Posted at: 10/21/2013 4:13 PM
Updated at: 10/21/2013 6:11 PM
By: Stephen Tellier
About 8,500 Minnesotans visit food shelves every day, and their numbers are growing every year. But one local food pantry has started limiting what's available on its shelves, in the name of nutrition.
Eagan & Lakeville Resource Centers is no longer distributing certain unhealthy foods, including soda, sugary drinks, candy, sweet baked goods like cakes and cookies, ramen noodles, chips and other salty bagged snacks, and canned pasta -- an unprecedented new policy.
The nonprofit declined to speak on camera about the policy, but gave 5 EYEWITNESS NEWS a statement, which reads in part, "Healthy food policies are positive movement toward food justice and health equity in the hunger relief industry. Our healthy food policy doesn't just speak to foods that we will or will not distribute to clients. It's an organizational wide commitment to healthy foods on our shelves, at community events and in volunteer or staff meetings. It's about making the healthy choice the easy choice - for everyone across our organization."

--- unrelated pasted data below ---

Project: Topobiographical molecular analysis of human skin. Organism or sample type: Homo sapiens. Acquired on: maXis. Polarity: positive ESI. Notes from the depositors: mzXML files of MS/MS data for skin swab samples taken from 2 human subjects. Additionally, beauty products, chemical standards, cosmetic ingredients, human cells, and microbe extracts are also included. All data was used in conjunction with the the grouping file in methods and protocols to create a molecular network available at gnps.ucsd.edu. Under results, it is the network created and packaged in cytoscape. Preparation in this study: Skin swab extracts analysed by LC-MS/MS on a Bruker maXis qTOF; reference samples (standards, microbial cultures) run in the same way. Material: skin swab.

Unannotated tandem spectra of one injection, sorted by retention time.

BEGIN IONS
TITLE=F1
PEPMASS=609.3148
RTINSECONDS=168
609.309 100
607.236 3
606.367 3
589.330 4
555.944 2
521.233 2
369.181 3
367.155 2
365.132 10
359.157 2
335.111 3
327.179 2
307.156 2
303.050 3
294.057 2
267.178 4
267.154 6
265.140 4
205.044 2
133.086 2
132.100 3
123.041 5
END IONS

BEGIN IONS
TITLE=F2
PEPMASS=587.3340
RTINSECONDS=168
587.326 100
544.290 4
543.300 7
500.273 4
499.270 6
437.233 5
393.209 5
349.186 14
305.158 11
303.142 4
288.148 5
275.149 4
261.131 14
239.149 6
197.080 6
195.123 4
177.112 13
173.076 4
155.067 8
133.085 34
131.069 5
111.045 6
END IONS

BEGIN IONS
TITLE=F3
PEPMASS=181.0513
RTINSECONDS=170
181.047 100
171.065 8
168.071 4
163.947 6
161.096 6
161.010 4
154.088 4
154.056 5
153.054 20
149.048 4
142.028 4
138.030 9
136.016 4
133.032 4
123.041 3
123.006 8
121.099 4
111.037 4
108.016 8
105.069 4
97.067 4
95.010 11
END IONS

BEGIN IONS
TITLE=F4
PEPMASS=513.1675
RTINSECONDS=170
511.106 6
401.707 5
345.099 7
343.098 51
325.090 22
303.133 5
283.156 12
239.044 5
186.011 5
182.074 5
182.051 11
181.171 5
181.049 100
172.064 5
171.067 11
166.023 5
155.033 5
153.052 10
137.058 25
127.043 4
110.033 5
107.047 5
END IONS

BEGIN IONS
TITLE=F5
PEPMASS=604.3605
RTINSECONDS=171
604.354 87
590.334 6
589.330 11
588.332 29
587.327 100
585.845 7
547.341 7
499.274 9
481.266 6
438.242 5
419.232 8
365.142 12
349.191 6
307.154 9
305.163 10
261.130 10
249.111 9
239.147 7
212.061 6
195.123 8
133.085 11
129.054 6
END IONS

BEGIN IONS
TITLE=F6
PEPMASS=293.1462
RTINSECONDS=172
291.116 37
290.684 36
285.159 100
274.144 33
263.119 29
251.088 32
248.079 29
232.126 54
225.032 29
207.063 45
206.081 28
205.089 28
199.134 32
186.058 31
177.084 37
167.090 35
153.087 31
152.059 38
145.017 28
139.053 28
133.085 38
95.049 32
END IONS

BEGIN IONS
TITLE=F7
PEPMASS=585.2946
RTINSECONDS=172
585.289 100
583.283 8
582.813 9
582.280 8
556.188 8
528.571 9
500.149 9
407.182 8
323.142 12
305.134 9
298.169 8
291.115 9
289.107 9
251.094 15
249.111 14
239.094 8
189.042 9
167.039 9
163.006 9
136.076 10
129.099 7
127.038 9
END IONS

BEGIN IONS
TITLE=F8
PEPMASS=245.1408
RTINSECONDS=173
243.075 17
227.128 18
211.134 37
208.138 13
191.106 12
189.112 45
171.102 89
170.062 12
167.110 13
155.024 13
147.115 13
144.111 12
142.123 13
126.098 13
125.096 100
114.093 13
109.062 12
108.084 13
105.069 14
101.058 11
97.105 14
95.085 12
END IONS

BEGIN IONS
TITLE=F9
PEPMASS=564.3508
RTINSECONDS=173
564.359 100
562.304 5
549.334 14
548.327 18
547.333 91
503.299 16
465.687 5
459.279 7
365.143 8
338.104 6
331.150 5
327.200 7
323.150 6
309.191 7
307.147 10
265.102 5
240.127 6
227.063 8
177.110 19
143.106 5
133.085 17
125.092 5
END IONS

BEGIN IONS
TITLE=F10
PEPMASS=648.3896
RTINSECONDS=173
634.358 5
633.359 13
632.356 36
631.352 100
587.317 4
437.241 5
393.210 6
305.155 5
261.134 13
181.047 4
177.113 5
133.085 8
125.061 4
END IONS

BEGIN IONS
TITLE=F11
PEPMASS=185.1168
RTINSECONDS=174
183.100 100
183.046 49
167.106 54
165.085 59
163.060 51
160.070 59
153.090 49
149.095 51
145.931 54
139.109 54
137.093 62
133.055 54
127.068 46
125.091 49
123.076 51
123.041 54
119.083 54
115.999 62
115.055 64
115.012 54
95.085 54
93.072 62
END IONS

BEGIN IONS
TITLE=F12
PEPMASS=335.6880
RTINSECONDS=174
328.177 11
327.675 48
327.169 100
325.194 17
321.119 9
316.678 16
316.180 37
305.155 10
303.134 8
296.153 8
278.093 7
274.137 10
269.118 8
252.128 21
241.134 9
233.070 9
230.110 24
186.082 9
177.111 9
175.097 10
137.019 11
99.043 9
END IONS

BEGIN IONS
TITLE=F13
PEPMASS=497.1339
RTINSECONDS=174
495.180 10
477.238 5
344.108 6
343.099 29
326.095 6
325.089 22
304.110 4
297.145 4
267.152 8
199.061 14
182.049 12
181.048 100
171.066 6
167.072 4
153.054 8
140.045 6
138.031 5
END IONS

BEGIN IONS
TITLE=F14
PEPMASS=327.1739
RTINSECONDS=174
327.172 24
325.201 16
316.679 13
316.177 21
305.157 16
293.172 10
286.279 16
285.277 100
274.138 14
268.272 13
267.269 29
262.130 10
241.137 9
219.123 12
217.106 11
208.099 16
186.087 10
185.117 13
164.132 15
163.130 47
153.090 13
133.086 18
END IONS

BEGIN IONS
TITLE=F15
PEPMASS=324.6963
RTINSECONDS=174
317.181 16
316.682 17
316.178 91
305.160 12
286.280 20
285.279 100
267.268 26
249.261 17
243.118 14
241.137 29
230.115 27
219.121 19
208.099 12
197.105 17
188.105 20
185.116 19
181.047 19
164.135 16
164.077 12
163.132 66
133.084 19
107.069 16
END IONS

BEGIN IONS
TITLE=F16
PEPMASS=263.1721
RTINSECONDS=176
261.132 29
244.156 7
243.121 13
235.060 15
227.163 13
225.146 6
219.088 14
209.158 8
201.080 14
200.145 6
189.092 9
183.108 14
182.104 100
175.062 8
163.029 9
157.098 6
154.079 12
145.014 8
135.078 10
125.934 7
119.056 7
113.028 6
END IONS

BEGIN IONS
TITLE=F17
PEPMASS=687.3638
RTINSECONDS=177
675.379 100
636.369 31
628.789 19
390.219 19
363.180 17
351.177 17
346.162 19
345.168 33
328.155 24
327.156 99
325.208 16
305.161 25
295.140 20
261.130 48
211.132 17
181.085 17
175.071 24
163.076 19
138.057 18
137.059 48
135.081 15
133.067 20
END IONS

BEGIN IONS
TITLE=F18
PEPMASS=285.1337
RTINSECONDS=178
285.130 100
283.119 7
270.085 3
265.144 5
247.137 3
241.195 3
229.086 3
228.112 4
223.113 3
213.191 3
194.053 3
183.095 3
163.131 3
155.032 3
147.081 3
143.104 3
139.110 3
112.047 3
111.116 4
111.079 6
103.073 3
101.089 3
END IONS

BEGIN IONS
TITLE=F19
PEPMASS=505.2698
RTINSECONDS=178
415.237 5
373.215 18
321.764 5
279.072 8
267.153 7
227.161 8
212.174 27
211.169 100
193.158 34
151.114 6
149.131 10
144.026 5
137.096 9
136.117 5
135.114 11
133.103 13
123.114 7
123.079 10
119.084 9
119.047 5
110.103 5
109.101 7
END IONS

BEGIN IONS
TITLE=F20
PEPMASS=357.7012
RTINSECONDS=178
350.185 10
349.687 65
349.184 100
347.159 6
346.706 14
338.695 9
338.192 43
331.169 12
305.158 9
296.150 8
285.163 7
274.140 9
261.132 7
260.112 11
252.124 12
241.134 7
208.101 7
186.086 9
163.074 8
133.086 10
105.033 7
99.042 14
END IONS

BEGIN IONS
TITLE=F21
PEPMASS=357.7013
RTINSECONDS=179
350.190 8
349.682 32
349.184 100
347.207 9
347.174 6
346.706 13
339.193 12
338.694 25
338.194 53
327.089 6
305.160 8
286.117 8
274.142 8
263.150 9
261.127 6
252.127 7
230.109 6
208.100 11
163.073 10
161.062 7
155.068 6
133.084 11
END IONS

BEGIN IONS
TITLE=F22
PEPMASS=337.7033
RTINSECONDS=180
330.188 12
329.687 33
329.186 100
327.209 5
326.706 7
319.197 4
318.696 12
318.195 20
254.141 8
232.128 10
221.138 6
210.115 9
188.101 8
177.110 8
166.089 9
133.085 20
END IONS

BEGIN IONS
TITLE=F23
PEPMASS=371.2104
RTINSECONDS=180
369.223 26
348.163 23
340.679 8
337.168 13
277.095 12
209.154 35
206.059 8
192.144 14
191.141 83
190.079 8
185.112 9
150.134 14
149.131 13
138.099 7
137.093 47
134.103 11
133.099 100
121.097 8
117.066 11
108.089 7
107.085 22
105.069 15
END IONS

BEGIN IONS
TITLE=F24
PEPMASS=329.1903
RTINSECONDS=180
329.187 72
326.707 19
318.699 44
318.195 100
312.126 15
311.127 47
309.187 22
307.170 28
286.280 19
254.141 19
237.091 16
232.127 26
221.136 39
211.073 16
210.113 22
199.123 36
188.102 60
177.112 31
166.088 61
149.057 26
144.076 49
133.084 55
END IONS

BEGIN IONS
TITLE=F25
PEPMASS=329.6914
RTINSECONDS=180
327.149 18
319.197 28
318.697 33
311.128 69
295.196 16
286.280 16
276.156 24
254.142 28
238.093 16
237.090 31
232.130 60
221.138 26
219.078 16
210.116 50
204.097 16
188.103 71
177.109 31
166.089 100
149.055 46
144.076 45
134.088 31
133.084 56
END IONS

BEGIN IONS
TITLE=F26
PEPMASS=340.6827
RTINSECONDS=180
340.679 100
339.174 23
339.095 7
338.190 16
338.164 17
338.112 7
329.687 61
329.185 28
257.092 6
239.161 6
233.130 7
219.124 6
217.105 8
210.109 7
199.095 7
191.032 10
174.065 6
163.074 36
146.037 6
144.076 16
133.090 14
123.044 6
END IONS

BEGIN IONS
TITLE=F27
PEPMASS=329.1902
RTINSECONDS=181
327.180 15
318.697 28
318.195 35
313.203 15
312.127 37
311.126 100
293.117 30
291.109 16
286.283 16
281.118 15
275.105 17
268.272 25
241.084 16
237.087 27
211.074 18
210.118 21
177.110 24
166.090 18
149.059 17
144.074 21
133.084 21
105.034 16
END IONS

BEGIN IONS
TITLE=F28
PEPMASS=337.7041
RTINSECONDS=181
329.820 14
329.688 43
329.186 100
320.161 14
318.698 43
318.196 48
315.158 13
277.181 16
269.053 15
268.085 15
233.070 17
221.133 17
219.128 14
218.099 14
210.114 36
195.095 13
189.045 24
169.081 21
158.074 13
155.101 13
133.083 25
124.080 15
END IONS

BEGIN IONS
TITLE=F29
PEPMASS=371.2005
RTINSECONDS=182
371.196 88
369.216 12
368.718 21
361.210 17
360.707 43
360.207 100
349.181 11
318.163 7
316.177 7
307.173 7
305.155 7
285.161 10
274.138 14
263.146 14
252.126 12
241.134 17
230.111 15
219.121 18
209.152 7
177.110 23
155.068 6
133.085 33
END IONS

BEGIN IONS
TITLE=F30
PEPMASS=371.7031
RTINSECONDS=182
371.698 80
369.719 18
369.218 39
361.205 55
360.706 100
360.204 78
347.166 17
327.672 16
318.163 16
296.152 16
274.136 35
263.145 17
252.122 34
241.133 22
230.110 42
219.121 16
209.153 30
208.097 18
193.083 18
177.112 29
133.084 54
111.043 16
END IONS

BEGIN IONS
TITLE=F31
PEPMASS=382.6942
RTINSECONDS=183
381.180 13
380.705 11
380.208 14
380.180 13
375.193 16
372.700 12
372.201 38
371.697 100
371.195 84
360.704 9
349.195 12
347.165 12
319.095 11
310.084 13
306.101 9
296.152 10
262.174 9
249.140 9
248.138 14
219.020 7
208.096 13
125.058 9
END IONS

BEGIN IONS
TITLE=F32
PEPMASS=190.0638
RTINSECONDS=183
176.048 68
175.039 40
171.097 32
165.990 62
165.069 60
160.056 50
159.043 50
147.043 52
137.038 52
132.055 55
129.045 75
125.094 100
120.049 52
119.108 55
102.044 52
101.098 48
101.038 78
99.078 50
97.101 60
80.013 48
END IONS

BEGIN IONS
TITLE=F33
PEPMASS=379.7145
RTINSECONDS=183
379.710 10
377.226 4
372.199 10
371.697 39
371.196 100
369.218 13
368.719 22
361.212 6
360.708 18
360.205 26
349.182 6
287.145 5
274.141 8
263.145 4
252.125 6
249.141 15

It also said unhealthy food it receives isn't thrown out, but is passed on to another hunger relief agency.
"I think that she's trying to do the best for the consumers of her services," said Susan Russell Freeman, executive director of Volunteers Enlisted to Assist People (VEAP), the largest food shelf in the state.
"People may have reacted that we don't need food, which is not true," Russell Freeman said.
She said don't confuse an emphasis on healthy foods with a wealth of food.
"We always need more food. We are trying to serve between 7,000 and 8,000 individuals a month," Russell Freeman said.
VEAP doesn't limit choices, and stocks plenty of sweet treats.
"This is all for people to have family celebrations," Russell Freeman said.
But she said VEAP is driving folks toward choosing more nutritional value voluntarily.
"We will market healthy foods. We will educate people on how to use them," Russell Freeman said.
VEAP will also open a new, much larger service center in January, where it can even repurpose and reuse spoiled foods.
"We want to save food. We don't want to throw food out," Russell Freeman said.
Rob Zeaske, CEO of Second Harvest Heartland, which partners with Eagan & Lakeville Resource Centers and many food shelves like it, said generally speaking, no one wants food shelves to be the food police. But he said there's a lot of experimentation going on in the field right now, as many food shelves struggle to find a balance between accepting and giving out all the food it can find, and making sure food shelves aren't adding to the many serious health issues our communities are facing.